After dropping off the Sheriff at his office, John spots Frank and George in town. He approaches them and offers his assistance. Frank assures John that his friends are safe and that no one will be harmed unless they get involved. Although John wants to stop them, he ultimately allows them to continue.

Why won't you belive us?

Ellen has been kidnapped.

John and Ellen were asked to go to the Sheriff's office that evening. Upon arriving, they met the wife and girlfriend of the lineman who had been talking to the Sheriff. The women reported that the linemen's behavior was strange, as they refused to eat and claimed they would be working on a new project overnight, which would cause them to be away most of the time. After the women left with Ellen, Puttun stayed behind to discuss his beliefs about extraterrestrial visitors with the Sheriff. Despite Puttun's claims that aliens can disguise themselves as humans, the Sheriff remained skeptical until he received reports of theft from hardware stores and a missing scientist at the crash site. The Sheriff and Puttun then went to investigate.

As Ellen was driving home from her meeting with the Sheriff, she encountered Frank standing in the middle of the road. He got into the car and Ellen asked where he had been since he had been sought after. Ellen offered to take him home, but Frank declined and instead requested that she drive to the mine entrance. It was then that Ellen realized something was amiss, as Frank suddenly transformed into an alien.

Oh NO!

The Sheriff and Putum came back to the office empty-handed after searching for the missing scientist. They only found his vehicle and had no clue about his whereabouts. Suddenly, the phone rings, and the Sheriff hands it over to Puttum. The caller informs Puttum that they have Ellen and want to meet him alone at the abandoned mine.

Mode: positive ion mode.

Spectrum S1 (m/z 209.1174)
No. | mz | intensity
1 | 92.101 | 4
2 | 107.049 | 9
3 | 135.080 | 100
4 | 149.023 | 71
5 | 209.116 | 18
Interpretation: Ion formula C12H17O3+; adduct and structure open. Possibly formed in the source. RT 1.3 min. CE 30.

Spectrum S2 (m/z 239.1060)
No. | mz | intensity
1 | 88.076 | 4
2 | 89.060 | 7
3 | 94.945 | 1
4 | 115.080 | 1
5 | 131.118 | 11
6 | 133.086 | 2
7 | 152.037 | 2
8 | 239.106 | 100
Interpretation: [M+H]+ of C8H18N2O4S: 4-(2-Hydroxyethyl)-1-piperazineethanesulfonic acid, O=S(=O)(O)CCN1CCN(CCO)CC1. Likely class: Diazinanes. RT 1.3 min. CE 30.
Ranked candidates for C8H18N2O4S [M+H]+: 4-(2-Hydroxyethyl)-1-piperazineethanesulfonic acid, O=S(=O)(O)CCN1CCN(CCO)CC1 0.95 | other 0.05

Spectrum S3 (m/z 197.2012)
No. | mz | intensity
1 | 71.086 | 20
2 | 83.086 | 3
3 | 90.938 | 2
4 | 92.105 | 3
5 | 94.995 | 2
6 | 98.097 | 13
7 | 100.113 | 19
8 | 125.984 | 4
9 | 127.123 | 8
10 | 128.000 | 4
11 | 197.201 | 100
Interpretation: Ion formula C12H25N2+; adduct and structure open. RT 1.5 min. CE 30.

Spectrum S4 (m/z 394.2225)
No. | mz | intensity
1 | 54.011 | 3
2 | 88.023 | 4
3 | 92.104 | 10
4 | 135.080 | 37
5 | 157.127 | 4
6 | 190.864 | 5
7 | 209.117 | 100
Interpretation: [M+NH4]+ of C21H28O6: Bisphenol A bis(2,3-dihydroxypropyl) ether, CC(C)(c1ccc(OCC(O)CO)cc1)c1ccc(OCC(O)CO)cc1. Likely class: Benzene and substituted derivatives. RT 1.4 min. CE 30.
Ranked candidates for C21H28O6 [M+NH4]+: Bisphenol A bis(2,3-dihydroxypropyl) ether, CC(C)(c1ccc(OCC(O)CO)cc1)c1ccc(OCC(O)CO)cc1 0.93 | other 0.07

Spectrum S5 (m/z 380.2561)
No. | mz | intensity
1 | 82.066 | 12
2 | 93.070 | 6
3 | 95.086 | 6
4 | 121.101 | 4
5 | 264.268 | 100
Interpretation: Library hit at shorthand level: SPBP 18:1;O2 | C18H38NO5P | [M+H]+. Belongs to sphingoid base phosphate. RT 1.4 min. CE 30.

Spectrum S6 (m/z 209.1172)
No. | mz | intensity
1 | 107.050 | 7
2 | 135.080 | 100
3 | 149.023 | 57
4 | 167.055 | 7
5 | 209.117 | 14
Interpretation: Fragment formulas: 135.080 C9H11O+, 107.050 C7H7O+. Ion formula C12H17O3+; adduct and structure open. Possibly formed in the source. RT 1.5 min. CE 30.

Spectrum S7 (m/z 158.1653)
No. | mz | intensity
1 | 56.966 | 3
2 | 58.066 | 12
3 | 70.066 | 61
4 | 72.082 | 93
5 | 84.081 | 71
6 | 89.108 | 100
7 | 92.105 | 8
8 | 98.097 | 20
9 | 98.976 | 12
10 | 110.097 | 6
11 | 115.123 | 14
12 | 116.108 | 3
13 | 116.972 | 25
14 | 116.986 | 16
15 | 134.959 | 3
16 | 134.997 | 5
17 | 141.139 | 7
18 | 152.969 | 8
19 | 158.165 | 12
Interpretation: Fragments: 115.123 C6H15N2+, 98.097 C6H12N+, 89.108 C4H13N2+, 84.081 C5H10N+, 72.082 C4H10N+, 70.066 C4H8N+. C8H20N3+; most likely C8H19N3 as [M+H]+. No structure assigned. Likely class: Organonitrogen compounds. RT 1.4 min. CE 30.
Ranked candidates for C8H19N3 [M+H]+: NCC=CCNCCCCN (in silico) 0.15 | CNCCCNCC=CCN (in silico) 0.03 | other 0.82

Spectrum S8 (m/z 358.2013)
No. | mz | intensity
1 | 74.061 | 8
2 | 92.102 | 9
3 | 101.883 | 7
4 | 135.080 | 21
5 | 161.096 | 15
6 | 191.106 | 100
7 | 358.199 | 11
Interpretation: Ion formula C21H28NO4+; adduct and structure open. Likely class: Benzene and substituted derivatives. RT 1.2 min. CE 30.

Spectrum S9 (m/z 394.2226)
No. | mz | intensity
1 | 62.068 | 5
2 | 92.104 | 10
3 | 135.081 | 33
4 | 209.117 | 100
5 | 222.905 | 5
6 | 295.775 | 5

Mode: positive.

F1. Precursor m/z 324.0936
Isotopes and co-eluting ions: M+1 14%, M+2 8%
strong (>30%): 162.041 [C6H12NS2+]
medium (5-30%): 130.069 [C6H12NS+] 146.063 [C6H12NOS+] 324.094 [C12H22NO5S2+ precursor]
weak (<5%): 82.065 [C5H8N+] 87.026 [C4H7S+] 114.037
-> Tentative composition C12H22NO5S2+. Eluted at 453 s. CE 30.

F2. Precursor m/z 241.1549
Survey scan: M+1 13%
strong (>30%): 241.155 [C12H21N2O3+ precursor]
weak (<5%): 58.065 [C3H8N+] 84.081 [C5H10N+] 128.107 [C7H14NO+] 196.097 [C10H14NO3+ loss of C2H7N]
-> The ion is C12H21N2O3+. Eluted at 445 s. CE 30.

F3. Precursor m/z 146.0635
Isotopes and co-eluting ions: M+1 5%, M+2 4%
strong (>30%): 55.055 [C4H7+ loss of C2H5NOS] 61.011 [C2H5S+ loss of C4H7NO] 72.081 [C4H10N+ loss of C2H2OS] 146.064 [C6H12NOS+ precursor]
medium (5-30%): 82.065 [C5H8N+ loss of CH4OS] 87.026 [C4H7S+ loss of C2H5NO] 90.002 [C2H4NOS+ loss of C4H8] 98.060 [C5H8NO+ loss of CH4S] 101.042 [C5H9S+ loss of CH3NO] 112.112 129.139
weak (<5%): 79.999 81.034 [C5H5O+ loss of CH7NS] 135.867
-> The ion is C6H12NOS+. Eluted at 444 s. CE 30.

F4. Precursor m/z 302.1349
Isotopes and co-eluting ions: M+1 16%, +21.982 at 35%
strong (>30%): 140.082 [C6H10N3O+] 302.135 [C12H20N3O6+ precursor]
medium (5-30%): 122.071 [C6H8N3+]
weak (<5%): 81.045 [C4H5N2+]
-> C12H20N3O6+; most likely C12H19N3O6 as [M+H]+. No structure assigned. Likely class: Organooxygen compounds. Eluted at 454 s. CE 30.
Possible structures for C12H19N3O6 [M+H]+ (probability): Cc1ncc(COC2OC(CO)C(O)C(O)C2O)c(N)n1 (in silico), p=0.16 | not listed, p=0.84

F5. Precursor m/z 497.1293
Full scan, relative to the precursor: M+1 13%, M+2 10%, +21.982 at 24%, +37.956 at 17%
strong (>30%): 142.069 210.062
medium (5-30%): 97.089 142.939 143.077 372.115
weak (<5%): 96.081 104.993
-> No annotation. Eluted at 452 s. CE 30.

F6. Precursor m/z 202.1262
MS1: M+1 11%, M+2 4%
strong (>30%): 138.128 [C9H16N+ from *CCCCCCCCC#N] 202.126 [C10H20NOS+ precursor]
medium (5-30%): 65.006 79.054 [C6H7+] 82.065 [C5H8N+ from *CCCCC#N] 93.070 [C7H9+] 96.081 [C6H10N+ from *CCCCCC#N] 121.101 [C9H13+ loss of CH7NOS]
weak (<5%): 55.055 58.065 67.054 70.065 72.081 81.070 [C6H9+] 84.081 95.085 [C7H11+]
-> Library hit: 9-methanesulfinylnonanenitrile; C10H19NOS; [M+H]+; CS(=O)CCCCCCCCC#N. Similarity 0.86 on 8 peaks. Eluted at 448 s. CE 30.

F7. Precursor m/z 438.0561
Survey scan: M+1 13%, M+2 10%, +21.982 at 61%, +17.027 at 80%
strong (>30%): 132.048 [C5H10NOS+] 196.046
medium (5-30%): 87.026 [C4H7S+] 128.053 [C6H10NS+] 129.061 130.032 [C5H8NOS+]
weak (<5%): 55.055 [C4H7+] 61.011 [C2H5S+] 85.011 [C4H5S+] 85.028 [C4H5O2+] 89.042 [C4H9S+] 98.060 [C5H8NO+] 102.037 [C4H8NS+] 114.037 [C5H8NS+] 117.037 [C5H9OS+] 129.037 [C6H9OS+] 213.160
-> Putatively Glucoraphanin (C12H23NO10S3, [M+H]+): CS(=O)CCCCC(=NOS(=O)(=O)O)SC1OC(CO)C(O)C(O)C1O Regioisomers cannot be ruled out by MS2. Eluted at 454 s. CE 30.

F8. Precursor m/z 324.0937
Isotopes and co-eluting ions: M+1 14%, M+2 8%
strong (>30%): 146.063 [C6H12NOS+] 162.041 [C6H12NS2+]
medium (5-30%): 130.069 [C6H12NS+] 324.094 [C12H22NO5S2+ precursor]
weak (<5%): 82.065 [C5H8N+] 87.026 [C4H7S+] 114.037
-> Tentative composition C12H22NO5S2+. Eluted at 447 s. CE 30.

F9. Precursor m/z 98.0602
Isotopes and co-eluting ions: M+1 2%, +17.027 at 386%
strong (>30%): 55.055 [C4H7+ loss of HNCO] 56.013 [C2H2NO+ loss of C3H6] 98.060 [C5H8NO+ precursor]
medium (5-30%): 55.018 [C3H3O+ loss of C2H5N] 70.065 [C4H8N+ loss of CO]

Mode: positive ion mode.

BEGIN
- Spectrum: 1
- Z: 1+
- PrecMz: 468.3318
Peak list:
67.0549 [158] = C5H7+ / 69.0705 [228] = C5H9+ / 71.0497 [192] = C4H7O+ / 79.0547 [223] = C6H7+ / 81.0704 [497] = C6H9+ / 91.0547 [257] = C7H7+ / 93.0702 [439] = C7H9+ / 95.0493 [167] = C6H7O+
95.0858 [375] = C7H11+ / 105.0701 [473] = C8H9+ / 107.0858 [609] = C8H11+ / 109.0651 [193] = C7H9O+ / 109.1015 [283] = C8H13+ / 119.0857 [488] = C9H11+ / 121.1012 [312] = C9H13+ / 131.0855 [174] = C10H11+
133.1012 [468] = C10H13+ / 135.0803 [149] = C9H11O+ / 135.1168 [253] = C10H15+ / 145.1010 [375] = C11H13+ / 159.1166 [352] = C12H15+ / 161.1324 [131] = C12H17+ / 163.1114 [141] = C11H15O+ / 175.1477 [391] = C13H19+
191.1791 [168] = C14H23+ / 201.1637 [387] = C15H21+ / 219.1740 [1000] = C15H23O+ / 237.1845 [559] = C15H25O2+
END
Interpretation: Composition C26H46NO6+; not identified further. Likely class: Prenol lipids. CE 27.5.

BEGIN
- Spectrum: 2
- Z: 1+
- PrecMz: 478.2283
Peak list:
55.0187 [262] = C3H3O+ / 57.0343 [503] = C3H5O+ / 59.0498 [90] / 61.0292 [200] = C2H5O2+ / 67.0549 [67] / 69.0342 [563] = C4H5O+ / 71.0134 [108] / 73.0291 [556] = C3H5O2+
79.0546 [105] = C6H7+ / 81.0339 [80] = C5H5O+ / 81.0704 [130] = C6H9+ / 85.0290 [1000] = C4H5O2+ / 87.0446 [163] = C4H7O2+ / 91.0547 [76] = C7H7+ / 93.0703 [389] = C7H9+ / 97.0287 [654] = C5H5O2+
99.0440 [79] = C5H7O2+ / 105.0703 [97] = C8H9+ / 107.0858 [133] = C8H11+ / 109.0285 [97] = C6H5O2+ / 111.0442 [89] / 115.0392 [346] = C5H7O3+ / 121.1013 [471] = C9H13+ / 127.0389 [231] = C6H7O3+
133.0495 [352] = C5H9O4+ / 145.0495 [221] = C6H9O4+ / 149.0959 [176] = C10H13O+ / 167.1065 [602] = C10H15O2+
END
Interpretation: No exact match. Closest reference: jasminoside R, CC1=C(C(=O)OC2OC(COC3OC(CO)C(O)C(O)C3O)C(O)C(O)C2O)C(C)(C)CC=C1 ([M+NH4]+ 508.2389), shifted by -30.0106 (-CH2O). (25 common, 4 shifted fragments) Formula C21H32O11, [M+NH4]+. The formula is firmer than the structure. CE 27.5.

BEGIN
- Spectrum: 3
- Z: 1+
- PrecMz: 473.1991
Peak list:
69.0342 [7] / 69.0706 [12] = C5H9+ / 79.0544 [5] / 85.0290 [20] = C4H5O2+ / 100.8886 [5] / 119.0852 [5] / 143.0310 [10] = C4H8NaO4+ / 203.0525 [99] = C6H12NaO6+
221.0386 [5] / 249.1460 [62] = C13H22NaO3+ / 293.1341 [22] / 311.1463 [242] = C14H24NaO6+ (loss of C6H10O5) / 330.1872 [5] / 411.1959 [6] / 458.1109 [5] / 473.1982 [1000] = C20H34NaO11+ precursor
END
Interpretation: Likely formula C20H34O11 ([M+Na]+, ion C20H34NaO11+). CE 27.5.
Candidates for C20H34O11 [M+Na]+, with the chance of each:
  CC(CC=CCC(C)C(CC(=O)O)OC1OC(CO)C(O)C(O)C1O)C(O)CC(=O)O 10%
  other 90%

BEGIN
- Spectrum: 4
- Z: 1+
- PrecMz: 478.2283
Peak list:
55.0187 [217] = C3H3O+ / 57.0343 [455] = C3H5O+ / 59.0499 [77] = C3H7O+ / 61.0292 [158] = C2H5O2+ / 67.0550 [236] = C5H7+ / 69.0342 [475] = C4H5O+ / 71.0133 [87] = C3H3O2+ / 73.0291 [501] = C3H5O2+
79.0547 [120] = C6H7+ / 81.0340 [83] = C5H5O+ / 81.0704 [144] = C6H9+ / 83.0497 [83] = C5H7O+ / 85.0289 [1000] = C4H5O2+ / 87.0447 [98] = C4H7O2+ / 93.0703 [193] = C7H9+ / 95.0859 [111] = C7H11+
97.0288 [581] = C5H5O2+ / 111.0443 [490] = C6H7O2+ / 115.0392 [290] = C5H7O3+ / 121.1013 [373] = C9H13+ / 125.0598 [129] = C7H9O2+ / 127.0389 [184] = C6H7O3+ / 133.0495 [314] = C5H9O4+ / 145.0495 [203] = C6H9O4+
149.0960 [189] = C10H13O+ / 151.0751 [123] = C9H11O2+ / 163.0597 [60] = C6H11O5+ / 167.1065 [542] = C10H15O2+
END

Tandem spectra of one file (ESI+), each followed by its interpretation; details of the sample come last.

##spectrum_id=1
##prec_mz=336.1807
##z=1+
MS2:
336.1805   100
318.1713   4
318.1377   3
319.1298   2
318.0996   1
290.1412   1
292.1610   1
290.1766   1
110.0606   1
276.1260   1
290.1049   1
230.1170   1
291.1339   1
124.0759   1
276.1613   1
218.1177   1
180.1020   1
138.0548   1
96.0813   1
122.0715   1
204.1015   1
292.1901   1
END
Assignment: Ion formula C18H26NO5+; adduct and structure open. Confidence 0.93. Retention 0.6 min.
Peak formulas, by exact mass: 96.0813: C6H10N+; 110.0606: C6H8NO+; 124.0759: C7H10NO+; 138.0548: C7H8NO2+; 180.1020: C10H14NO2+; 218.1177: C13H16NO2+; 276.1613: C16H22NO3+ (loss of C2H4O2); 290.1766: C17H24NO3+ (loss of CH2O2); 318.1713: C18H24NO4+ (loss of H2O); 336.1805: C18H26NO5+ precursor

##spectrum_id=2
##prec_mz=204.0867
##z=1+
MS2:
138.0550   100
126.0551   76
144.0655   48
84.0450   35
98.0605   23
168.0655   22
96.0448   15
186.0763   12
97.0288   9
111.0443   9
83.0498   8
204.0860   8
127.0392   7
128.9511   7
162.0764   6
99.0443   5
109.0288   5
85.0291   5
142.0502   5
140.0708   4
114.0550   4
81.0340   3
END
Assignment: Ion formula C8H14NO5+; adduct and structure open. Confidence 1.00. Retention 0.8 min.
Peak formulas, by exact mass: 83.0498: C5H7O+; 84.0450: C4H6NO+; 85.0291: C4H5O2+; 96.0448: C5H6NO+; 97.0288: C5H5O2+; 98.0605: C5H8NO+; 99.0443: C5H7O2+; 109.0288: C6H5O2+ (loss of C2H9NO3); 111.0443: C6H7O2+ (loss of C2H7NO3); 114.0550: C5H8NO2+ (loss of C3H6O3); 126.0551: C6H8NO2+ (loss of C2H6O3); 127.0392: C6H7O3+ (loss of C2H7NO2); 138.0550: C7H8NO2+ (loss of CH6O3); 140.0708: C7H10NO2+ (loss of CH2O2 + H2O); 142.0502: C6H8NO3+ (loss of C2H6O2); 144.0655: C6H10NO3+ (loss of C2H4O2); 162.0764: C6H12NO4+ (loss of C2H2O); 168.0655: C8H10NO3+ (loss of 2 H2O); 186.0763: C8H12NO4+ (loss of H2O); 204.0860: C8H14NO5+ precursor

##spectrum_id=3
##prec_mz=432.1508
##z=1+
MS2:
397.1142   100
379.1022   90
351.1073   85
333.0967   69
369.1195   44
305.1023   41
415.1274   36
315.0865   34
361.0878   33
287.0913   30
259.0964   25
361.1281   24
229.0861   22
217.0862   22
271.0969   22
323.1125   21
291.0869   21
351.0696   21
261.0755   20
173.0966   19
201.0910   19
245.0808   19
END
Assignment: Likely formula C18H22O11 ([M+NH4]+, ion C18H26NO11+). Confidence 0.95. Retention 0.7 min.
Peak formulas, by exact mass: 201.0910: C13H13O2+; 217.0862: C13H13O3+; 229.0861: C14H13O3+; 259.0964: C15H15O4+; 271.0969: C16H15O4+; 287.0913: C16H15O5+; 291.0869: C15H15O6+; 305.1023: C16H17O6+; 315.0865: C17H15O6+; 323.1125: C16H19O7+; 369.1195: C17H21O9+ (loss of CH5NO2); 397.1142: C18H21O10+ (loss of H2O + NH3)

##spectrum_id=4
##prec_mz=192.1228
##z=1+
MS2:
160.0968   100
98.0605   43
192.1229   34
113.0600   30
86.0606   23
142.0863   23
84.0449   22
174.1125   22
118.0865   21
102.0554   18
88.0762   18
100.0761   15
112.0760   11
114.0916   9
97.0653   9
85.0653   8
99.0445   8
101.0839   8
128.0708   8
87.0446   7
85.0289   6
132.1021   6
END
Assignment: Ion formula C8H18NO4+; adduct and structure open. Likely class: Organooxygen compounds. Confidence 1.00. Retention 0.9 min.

The Sheriff and Putman go to the desert and find themselves near the mine. John stays in the desert until he sees Ellen, who takes Putman to the mine entrance and then disappears. John hears an alien's voice from the mine entrance and talks to it. The alien explains that they accidentally landed on Earth and are trying to fix their ship before leaving. Although the alien assures John that Ellen is safe and is being held hostage to ensure repairs are made, John remains suspicious. Putman distrusts the alien and wants to see it, but when it appears from the mine shaft, he is terrified by its appearance.

After encountering an alien being, John reunites with the sheriff and shares that the aliens accidentally crash-landed on Earth and are planning to leave soon. However, the sheriff is skeptical and wants to take immediate action, but John persuades him that it would put Ellen and others in danger. Eventually, the sheriff agrees to follow John's advice and wait it out.

Puttman returned to the Sheriff's office the next morning to report a break-in at his home. When he arrived, he discovered that the door had been forced open and there was a trail of dust leading up to his closet. He soon realized that the aliens had visited his house and stolen some of his clothing. Although the Sheriff was patient, he was agitated about the situation. While the Sheriff saw Frank walking down the street and wanted to detain him, Puttman objected to having him questioned, leading to an argument. Amid the argument, Jonn stole the Sheriff's gun, allowing Frank to escape.

Is it Ellen?

The Aliens leave in a hurry.

John hastily exits the Sheriff's office, taking both the gun and patrol car. Puttum rushes to the mine shaft to alert Ellen and the Aliens. Meanwhile, the Sheriff forms a posse, enlisting men from the street, and equips them with rifles to locate Frank. Roadblocks are set up to prevent Frank from reaching the mine. Eventually, Frank is spotted and attempts to bypass the roadblock, resulting in a fatal truck crash.

As John reaches the mine entrance, he encounters an Alien posing as Ellen. The Alien accuses John of betraying their trust and failing to protect them. John explains that he tried to stop the Sheriff and had come to the mine to warn them of the approaching posse. Ellen reveals that they had to resort to violence and demonstrates the power of her wand by firing a beam of light that destroys the surrounding rock. John takes cover and shoots back, killing the Alien posing as Ellen.

Duck!